My morning scroll of the Facebook statuses: sweeping my fingers over the phone screen, scanning for keywords, or eyecatching images: panning for social media gold. The name caught my eye. He was a young author who’s books I’d read. He was a scholar and a YouTuber. At some point in his adult life, he’d crossed from one religious faith to another, and had a deep knowledge of two streams of beliefs. I found his reflections challenging and insightful. I would occasionally google him to see if his itinerary would bring him to Scotland. I thought the facebook share would be a review of a new book he’d published. I was wrong. It announced his death. My finger immediately went for the share button. But I stopped: thinking about whether I should share that sense of loss. But my life, and my facebook profile are too diverse for that.
For most of my life I have straddled the fence between different faith communities. I was brought up as a white, middle class, Protestant, but in an environment that was opened minded to other groups. That experience has allowed me to seek friendship and intellectual challenge in other communities with different beliefs and cultures to my own, and my facebook friends list reflects those differences. This young author left one of those communities to join another, and ‘sharing’ his loss could be seen as promoting the community he joined, and negating the community he left. In my case, diversity needs care and gentle nurturing. There is something fundamental about our need to belong to a group, to be in relationship with other people. As we grow older our ‘group’ changes: it starts with our caregiver, moves onto our family, our school, our friends and perhaps our colleagues. Solitary confinement, depriving someone of even basic relationships – although widely practiced in our prison systems – is condemned as a form of torture. When you are part of a group (be that a church, a club or a group of gamers) you belong: but that also means that others don’t. You and your companions are inside: others are outside. The smaller the group the tighter the sense of belonging, but, the bigger the group, the harder it is to maintain that sense of community: with 6.5 billion people (the population of our planet) it’s impossible. We understand and relate to those who are ‘inside’, and push back those that are one the ‘outside’. Some do this silently within there minds, and others forcefully with (sometimes violent) action. I thought about the author and what it was to change faith and community.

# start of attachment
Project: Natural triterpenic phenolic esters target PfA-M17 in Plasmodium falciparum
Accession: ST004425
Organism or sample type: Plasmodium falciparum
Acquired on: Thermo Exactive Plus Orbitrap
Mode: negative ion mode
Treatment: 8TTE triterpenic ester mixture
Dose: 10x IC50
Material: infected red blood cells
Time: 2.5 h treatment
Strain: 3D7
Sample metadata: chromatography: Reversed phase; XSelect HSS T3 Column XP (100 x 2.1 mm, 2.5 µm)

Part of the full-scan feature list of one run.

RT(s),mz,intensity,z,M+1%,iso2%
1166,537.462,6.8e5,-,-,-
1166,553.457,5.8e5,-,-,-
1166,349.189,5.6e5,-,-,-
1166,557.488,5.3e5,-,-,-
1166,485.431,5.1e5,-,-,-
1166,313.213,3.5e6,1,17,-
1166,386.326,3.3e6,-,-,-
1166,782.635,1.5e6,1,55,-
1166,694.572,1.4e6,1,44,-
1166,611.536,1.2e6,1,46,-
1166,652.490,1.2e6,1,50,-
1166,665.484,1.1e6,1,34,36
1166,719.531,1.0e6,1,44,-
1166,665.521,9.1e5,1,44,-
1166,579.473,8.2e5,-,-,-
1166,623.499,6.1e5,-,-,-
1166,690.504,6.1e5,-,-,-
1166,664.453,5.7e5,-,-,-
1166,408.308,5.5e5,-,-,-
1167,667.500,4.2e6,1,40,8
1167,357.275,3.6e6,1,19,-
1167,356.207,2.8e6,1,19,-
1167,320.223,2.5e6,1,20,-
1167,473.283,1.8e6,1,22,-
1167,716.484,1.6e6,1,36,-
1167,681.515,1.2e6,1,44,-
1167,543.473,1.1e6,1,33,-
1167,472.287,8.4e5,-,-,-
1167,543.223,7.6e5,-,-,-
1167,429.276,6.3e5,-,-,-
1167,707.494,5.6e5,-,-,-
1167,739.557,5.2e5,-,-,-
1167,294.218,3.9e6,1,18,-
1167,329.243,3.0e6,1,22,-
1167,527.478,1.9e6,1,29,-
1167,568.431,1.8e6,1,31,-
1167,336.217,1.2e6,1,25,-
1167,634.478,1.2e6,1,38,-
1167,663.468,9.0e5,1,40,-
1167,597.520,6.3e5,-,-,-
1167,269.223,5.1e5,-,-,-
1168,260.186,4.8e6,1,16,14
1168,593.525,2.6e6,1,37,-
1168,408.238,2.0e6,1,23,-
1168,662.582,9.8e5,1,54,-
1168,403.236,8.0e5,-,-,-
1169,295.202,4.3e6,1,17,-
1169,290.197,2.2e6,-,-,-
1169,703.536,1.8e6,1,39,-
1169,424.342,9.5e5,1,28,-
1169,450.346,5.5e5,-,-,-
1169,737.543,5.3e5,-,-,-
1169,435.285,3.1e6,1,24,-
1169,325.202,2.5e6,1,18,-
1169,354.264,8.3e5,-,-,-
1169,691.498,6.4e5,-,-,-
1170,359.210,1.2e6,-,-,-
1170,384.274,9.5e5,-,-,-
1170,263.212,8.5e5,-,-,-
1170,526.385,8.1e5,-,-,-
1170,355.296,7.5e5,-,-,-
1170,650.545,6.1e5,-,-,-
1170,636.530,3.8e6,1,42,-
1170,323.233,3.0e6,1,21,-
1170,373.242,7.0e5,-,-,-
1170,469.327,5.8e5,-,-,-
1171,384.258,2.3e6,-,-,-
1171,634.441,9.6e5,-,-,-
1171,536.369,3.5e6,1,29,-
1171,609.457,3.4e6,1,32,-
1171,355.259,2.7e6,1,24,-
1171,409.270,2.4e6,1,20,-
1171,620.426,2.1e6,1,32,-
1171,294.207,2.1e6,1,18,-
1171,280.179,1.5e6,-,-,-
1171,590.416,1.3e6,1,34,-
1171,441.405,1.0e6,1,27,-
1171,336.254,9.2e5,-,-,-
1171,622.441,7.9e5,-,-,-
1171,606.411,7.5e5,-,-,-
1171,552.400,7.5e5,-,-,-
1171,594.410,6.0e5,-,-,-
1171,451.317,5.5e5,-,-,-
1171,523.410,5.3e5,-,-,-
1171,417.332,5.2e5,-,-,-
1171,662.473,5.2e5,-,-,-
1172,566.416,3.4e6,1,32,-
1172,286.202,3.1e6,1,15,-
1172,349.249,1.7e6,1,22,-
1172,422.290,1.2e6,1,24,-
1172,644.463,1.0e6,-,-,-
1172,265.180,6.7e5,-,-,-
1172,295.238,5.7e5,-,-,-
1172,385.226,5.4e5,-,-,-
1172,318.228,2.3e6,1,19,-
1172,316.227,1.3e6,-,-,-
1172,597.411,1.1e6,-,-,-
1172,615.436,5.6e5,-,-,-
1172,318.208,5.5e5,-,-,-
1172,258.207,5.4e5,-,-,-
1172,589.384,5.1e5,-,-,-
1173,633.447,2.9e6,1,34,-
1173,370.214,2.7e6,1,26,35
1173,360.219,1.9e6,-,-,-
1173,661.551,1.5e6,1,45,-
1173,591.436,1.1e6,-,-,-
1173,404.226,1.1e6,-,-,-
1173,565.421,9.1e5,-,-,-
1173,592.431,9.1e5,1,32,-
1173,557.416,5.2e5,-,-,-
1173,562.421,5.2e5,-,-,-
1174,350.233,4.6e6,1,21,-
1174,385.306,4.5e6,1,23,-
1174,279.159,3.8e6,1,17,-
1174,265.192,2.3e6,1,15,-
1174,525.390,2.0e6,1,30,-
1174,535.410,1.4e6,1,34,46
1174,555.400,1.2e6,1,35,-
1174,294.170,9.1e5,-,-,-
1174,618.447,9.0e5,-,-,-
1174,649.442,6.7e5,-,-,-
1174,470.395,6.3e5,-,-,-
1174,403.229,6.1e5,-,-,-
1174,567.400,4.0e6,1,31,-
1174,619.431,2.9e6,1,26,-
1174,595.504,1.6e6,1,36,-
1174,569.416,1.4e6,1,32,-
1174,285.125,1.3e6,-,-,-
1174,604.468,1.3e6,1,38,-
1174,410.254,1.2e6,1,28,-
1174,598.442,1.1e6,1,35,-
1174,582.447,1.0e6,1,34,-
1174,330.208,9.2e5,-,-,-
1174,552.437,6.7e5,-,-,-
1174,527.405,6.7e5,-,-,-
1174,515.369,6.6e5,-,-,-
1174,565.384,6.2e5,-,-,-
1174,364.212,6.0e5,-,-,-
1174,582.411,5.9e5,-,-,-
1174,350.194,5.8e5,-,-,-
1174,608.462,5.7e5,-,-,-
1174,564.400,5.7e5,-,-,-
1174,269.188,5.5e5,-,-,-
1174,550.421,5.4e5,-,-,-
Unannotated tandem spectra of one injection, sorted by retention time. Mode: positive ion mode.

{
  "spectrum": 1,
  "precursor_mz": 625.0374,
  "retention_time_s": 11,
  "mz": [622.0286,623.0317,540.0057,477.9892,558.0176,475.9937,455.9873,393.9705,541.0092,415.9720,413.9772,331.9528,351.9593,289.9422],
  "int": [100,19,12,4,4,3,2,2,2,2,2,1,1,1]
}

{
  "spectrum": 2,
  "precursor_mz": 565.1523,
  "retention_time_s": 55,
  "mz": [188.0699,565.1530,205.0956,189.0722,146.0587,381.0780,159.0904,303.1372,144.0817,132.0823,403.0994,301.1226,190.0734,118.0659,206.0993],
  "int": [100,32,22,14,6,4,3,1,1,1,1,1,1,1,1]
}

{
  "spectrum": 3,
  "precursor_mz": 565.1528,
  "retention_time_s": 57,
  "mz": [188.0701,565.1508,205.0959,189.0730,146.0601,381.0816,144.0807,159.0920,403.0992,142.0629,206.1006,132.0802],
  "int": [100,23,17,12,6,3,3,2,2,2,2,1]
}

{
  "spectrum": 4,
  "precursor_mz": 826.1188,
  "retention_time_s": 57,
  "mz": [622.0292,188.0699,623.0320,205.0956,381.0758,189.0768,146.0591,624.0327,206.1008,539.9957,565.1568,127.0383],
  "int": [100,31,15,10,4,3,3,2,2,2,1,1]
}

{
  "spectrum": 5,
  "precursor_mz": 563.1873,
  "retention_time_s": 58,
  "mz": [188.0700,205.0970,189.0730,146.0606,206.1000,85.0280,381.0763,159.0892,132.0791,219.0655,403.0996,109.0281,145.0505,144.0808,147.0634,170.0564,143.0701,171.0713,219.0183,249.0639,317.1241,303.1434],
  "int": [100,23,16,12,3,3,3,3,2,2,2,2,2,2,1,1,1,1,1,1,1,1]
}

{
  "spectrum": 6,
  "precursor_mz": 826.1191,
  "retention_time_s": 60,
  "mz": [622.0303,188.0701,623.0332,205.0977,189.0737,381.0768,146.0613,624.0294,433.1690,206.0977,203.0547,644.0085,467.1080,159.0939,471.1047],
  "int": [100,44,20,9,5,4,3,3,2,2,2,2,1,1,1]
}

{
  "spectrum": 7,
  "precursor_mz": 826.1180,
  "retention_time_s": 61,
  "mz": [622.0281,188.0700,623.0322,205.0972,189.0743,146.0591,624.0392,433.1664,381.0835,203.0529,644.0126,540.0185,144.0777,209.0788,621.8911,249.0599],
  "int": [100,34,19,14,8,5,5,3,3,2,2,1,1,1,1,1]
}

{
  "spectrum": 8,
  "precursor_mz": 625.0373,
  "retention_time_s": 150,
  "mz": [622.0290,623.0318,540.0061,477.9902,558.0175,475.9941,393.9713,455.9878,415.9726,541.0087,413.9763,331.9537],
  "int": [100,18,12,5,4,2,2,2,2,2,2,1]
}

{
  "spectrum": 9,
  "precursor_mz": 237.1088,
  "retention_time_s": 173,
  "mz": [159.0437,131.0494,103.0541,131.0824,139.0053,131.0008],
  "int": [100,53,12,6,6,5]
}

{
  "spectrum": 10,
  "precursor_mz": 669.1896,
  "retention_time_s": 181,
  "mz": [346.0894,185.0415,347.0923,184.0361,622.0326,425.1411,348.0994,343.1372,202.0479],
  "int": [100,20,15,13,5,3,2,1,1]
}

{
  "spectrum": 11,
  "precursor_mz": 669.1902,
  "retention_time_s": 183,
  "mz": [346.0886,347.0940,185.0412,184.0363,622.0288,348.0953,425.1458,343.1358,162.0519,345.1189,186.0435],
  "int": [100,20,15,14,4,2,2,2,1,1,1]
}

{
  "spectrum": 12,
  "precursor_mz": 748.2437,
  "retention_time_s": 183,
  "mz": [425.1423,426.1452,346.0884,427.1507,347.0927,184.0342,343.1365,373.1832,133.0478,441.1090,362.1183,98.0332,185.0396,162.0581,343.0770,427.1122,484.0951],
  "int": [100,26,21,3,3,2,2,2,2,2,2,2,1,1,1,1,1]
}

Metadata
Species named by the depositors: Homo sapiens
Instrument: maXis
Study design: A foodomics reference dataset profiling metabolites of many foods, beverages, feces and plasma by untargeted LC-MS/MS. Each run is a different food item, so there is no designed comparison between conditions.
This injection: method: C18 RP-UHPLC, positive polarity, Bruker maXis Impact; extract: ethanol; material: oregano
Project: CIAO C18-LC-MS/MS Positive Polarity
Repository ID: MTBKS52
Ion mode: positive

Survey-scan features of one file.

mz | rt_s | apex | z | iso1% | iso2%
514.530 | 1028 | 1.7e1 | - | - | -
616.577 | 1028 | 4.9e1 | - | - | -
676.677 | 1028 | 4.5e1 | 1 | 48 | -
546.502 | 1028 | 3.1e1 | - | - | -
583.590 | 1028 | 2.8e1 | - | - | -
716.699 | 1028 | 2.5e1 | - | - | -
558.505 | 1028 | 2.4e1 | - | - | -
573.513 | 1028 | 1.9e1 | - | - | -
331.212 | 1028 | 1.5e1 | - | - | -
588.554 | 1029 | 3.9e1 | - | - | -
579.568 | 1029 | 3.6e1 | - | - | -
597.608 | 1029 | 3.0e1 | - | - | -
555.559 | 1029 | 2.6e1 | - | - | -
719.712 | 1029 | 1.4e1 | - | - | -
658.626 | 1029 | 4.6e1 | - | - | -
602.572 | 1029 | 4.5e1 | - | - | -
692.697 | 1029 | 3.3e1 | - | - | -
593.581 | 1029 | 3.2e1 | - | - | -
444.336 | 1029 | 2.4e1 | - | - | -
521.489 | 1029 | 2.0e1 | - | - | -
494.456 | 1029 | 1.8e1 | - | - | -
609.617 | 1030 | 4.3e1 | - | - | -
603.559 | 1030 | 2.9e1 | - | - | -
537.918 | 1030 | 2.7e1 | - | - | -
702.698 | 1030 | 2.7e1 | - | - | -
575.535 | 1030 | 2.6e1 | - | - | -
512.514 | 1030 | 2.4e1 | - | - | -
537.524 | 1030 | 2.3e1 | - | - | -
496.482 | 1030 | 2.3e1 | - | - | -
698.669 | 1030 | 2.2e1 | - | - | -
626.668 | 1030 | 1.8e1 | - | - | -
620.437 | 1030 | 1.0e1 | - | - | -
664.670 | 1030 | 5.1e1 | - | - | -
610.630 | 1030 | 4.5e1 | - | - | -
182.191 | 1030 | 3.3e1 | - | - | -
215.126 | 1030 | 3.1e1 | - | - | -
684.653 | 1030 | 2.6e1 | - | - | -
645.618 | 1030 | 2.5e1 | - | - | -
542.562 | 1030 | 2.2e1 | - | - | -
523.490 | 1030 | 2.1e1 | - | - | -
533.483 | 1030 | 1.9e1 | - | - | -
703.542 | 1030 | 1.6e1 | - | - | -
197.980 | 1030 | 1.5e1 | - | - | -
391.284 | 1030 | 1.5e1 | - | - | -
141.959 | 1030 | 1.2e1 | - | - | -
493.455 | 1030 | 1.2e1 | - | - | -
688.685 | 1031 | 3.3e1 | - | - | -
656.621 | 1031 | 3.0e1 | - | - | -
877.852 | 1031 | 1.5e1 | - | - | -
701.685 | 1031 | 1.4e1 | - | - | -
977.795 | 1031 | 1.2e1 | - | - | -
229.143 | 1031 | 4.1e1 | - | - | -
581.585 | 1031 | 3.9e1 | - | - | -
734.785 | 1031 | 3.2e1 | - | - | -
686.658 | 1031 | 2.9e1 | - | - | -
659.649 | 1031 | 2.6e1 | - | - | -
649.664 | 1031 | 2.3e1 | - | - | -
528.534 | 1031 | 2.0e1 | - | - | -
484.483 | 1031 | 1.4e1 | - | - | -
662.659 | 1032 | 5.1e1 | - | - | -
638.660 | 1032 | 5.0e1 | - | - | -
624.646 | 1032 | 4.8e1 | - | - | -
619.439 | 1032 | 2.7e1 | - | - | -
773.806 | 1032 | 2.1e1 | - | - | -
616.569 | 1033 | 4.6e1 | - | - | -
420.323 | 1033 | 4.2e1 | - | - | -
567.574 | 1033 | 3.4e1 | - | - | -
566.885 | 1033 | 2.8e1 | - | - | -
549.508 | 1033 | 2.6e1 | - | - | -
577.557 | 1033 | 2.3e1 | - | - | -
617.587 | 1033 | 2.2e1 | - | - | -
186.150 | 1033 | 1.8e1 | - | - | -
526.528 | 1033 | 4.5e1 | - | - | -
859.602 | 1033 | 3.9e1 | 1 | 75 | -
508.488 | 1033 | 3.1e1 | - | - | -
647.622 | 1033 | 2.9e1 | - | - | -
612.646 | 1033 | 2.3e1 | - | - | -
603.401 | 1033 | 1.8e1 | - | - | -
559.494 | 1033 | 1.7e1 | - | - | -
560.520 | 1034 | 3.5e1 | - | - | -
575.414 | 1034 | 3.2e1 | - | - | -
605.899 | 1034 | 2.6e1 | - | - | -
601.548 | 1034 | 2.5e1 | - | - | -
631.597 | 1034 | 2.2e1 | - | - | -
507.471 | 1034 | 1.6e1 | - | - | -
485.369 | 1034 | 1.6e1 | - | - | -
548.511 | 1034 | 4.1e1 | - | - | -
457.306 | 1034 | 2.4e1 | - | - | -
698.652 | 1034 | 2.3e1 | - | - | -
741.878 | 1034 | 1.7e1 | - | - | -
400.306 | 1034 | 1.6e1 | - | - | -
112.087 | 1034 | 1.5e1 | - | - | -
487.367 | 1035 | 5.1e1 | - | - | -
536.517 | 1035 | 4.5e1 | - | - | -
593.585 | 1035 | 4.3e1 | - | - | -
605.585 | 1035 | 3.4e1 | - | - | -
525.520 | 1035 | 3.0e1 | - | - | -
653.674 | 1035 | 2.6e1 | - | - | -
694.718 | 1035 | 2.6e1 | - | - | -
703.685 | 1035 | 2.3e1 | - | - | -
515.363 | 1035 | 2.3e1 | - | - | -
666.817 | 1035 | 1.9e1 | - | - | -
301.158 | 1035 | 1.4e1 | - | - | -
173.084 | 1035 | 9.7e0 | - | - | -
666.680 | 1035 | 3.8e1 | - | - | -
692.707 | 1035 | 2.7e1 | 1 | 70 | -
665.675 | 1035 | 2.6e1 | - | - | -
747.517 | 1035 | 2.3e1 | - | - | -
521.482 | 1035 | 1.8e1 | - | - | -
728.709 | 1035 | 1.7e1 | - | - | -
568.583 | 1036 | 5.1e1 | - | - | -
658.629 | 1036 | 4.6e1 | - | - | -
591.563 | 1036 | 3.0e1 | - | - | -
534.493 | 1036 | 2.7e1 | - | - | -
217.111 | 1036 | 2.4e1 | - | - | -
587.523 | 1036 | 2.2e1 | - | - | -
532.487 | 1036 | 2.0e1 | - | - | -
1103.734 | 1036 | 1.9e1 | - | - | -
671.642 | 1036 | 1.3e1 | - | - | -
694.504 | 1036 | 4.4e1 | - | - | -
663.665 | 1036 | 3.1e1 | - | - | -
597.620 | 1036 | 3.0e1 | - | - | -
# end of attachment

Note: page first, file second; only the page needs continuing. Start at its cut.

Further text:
The night before this news came through I’d watch 3 friends play Magic: The Gathering. I had no clue about the rules of the game but each player had to look at the cards they had in their hand, what was on the table and choose what to play, what action to take and a strategy for that round. What they played depended on what they were dealt, the cards in their desk (which, if you don’t know the game, are customized and unique) and what they saw on the table. Each player had to make their own minds up about what, and how, to play. No player gets the option not to make a choice: they must make a choice one way or another.
My grandmother came from a community ruined by drink and gambling. She found a faith and spent many years working in some of the country’s poorest communities. Thinking about faith and card games would be an anathema to her, but the analogies are there. God’s given me a deck: I’ve added to it, swapped stuff out, traded stuff up and it’s the best I can get. I need to make a choice and play. Nobody else can. My rules are simple . That choice may see me accepted by my community, or rejected by it. But it’s not their play, its mine. I need to come down on one side of the fence. Be either hot or cold, sell it all and perhaps accept that ‘my group’ just might not get it.
This young author had left everything for a journey that cost him so much. He had so much more to tell about the two communities he’d been part of and about the path he’d taken. That journey had him accepted as ‘inside’ for some of my facebook friends, but he’d rejected the beliefs of some of my other facebook friends. I value them both: that’s my community. The share button stayed un-pressed. After a while, just staring at the post, there was nothing I could do but scroll on by.